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Axis of Delhi, Hanoi and Washington Against Beijing

The contemporary period is marked by a world order where the divisions laid down by the international border no longer remain important. The current world order resembles a reality where power remains widely distributed. The Indo-Pacific strategy of the U.S. is a testament to such a world. The U.S. has extended its arms around countries like India and Vietnam, highlighting a genuine possibility that strategic turnarounds are not uncommon.

An illustration on the axis of Delhi,Hanoi and Washington against Beijing

 Illustration by The Geostrata

The U.S. aims to explore their long-term shared tensions to counteract Beijing. Therefore, the article seeks to explain how the U.S. is utilising New Delhi and Hanoi’s tensions with Beijing to curve a long-term strategy.


The relations between Vietnam and China are often perceived as complicated.  The two countries remain a host to uneasy diplomatic history. The South China Sea has proven to be one of them where China attempts to control the 3,000-kilometre-long coastline

The assertiveness has only grown during the presidencies of Hu Jintao and Xi Jinping, which involved rampant militarisation, including coercive activities in the South China Sea region.

One of the events involved issues over a Chinese-operated oil rig, Haiyang Shiyou 981. In this case, both the countries mobilised their coastguards and fishing boats.  The Chinese retaliated by setting the oil rig close to Vietnam's Exclusive Economic Zone (EEZ)

The issue was resolved, and the Chinese-led China National Offshore Oil Company (CNOOC) stopped their activities and withdrew.  In the South China Sea, the Chinese actions soon attracted the attention of the Permanent Court of Arbitration in 2016, which dismissed China's historic claims.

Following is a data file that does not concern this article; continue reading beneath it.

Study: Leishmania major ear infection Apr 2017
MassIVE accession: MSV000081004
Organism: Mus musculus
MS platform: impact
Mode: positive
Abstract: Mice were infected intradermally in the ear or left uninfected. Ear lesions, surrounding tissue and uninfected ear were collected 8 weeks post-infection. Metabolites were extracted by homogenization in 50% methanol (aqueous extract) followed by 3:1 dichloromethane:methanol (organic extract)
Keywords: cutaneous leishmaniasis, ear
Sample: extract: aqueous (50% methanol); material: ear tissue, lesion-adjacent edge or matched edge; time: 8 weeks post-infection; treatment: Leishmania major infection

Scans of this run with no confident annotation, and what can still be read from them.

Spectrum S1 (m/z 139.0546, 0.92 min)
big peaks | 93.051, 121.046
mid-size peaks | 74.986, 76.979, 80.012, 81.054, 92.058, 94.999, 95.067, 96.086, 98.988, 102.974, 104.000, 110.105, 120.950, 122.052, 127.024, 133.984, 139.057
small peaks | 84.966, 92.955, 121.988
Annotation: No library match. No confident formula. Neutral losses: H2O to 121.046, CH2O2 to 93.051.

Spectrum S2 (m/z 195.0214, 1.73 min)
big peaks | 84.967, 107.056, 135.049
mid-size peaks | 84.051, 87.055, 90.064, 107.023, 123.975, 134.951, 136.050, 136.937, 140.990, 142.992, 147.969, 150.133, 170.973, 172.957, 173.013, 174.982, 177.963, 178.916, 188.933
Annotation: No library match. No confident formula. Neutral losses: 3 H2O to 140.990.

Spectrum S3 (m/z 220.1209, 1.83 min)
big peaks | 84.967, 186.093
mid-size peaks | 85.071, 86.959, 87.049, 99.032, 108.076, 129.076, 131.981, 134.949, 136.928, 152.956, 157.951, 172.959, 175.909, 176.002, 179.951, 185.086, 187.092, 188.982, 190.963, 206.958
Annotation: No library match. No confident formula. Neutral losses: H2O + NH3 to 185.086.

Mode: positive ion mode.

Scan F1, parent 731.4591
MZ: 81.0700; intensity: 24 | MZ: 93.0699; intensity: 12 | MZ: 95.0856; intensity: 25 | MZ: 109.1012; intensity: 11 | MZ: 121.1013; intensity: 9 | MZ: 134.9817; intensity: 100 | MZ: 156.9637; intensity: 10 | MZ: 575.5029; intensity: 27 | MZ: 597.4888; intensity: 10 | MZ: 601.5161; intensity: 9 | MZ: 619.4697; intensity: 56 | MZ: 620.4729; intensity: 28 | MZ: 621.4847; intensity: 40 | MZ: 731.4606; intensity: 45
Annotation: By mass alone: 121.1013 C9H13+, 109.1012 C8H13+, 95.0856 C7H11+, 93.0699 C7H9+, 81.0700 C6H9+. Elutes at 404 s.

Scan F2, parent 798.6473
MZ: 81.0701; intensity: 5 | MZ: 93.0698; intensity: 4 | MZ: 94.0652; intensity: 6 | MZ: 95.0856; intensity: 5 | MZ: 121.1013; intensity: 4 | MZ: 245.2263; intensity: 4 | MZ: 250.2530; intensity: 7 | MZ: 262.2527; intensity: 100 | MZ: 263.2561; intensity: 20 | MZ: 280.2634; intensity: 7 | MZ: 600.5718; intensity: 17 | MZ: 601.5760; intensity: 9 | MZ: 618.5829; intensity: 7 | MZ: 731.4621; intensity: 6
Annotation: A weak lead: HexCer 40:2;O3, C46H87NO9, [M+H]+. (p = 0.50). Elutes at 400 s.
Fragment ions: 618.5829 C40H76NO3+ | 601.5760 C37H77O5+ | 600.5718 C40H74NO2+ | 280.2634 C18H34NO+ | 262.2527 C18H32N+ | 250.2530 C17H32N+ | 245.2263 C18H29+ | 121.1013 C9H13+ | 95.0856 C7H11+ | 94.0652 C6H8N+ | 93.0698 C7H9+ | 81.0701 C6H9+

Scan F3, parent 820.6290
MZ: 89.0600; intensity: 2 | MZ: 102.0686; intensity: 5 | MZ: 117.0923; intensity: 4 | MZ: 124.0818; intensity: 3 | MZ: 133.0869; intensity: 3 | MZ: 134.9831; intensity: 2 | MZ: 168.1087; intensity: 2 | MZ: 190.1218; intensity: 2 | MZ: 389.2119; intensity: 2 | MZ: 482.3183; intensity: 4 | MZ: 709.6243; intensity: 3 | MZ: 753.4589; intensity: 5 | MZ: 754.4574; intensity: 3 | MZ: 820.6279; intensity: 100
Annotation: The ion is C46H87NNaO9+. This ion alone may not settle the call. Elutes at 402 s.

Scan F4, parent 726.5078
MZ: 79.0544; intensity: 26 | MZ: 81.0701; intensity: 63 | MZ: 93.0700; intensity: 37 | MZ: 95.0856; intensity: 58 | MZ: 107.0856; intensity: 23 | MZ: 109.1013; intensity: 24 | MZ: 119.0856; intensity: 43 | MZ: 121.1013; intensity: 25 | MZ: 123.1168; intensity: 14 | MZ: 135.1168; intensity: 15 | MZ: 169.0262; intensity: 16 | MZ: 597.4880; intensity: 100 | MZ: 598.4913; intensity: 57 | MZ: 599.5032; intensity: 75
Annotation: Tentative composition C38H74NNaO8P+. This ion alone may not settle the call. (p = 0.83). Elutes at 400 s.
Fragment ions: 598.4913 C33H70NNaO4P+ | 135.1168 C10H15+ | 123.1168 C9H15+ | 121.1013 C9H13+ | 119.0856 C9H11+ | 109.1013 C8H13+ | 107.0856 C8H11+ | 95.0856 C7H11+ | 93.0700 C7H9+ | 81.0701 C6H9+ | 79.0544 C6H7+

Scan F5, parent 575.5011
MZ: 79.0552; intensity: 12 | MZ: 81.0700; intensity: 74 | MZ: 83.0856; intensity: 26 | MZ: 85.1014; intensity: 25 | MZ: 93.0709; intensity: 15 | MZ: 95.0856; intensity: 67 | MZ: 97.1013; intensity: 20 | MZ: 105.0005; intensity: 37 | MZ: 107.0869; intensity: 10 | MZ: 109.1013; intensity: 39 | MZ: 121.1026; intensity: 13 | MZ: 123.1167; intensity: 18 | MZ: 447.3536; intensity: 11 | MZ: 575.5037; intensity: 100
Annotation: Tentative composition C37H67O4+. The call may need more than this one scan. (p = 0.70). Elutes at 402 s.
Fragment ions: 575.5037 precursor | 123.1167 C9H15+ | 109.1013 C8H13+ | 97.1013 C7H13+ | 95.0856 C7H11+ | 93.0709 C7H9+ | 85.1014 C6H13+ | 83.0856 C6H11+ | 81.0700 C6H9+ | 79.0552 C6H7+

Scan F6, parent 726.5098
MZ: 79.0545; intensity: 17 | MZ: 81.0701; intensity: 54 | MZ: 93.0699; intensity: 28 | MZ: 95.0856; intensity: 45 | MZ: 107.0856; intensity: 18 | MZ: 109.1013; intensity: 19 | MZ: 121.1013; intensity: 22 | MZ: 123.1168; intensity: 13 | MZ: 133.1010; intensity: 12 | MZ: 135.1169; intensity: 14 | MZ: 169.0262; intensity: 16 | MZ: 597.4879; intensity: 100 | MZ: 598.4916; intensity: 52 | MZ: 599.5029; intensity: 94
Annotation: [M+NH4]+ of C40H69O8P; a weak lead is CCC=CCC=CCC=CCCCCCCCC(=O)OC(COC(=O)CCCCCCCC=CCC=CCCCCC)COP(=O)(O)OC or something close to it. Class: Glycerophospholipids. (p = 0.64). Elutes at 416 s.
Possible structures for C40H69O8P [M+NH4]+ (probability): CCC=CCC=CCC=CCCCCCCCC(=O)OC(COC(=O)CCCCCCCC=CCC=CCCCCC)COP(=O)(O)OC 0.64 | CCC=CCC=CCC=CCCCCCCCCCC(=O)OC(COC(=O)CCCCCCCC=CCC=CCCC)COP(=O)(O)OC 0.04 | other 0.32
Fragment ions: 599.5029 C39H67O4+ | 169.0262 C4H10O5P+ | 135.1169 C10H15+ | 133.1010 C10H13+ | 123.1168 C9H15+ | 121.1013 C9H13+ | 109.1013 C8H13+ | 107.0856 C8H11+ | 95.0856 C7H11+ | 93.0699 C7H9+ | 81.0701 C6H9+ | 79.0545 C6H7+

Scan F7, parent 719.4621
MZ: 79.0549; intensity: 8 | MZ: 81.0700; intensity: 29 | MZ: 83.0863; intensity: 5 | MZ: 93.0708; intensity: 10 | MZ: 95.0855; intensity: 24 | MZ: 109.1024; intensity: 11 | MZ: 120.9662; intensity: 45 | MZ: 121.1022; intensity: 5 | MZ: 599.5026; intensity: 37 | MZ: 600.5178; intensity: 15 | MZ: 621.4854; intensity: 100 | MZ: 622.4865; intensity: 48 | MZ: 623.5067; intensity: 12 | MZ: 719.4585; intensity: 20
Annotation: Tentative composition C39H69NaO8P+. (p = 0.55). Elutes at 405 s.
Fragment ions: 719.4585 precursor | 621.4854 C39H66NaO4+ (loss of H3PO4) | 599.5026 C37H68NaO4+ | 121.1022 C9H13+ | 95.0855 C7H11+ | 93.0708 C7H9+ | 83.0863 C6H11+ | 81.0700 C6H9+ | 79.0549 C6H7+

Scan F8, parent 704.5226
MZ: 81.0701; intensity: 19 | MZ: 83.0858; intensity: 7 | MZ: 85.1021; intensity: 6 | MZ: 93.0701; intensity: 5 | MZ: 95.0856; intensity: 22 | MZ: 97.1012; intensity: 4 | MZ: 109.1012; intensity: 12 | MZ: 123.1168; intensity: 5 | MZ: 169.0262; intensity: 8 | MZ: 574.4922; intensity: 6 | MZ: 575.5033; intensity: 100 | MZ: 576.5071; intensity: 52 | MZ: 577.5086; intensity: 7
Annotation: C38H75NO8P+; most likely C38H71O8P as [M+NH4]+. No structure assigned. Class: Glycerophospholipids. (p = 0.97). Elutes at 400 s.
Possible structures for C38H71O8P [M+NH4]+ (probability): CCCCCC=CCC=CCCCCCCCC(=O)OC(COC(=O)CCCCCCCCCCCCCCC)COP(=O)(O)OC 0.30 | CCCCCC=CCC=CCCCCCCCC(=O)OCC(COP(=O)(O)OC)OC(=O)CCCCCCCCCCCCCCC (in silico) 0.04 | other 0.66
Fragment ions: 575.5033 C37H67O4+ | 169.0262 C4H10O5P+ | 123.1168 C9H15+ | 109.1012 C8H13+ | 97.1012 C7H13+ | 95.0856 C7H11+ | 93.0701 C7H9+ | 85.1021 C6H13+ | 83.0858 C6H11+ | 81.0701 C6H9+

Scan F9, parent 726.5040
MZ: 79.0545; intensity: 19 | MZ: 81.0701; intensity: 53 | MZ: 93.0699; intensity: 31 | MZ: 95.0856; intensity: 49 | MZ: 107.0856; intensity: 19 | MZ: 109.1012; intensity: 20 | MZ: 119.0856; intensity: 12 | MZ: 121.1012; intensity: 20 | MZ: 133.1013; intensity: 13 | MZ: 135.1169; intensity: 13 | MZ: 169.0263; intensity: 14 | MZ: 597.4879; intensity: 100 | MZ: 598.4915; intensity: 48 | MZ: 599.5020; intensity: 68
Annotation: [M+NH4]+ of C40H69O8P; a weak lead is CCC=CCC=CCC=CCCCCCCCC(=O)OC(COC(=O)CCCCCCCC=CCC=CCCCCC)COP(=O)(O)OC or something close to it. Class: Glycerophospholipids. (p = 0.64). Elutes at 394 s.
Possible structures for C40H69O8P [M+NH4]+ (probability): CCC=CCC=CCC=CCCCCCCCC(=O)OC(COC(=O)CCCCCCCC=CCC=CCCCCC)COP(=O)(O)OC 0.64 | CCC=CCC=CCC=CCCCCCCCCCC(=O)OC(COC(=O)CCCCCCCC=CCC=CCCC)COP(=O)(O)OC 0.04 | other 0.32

China has tagged Vietnam as a ‘trouble maker’ after the issue was internationalised.  The aggressive actions by China have forced Vietnam to seek alternatives to balance the growing imbalance in the region.

The U.S. sensed an opportunity.  In recent years, the U.S. has managed to please Vietnam, which struggled to maintain party-level talks, defence dialogues, and direct phone lines with China during any possible conflict in the South China Sea.  The attempts by the U.S. to please Vietnam take the form of occasional condemnation of Beijing's maritime claims and actions during high-level diplomatic visits. 

The appeasement of Vietnam started with the statement of the former U.S. Secretary of State, Mike Pompeo, who disregarded Beijing's claims over the Spratly Islands, Scarborough, Luconia, and Natuna Besar shoals.  The appeasement of Vietnam by the Trump administration is notable as Vietnam remained the only Southeast Asian country where former President Donald Trump visited twice.

During her visit to Hanoi, the current Vice President Kamala Harris even confirmed the support to Vietnam in the disputed waters by assuring to send an additional U.S. Coast Guard ship.  Such developments only signalled change when Washington intensified its engagement with Vietnam in the South China Sea, not seen in the past.

The same goes for their distrust of China-based telecommunication technologies like the 5G components by ZTE and Huawei.  Vietnam has not banned Huawei but has avoided adopting the technology, citing security concerns.  In response, Vietnam has built its domestic telecom company, Viettel, to guarantee a 5G network.

The situation has been much aggravated by Beijing's export curbs of gallium and germanium, which are required for manufacturing semiconductors. 

The U.S. involvement with Vietnam through the newly signed ‘Memorandum of Cooperation on Semiconductor Supply Chains’ seeks to ensure a solid, resilient supply chain.  Such an agreement enables the companies to decouple and deny China the opportunity to access technology necessary for growing its semiconductor industry, which hurts China's chance to prosper and foster long-term economic progress.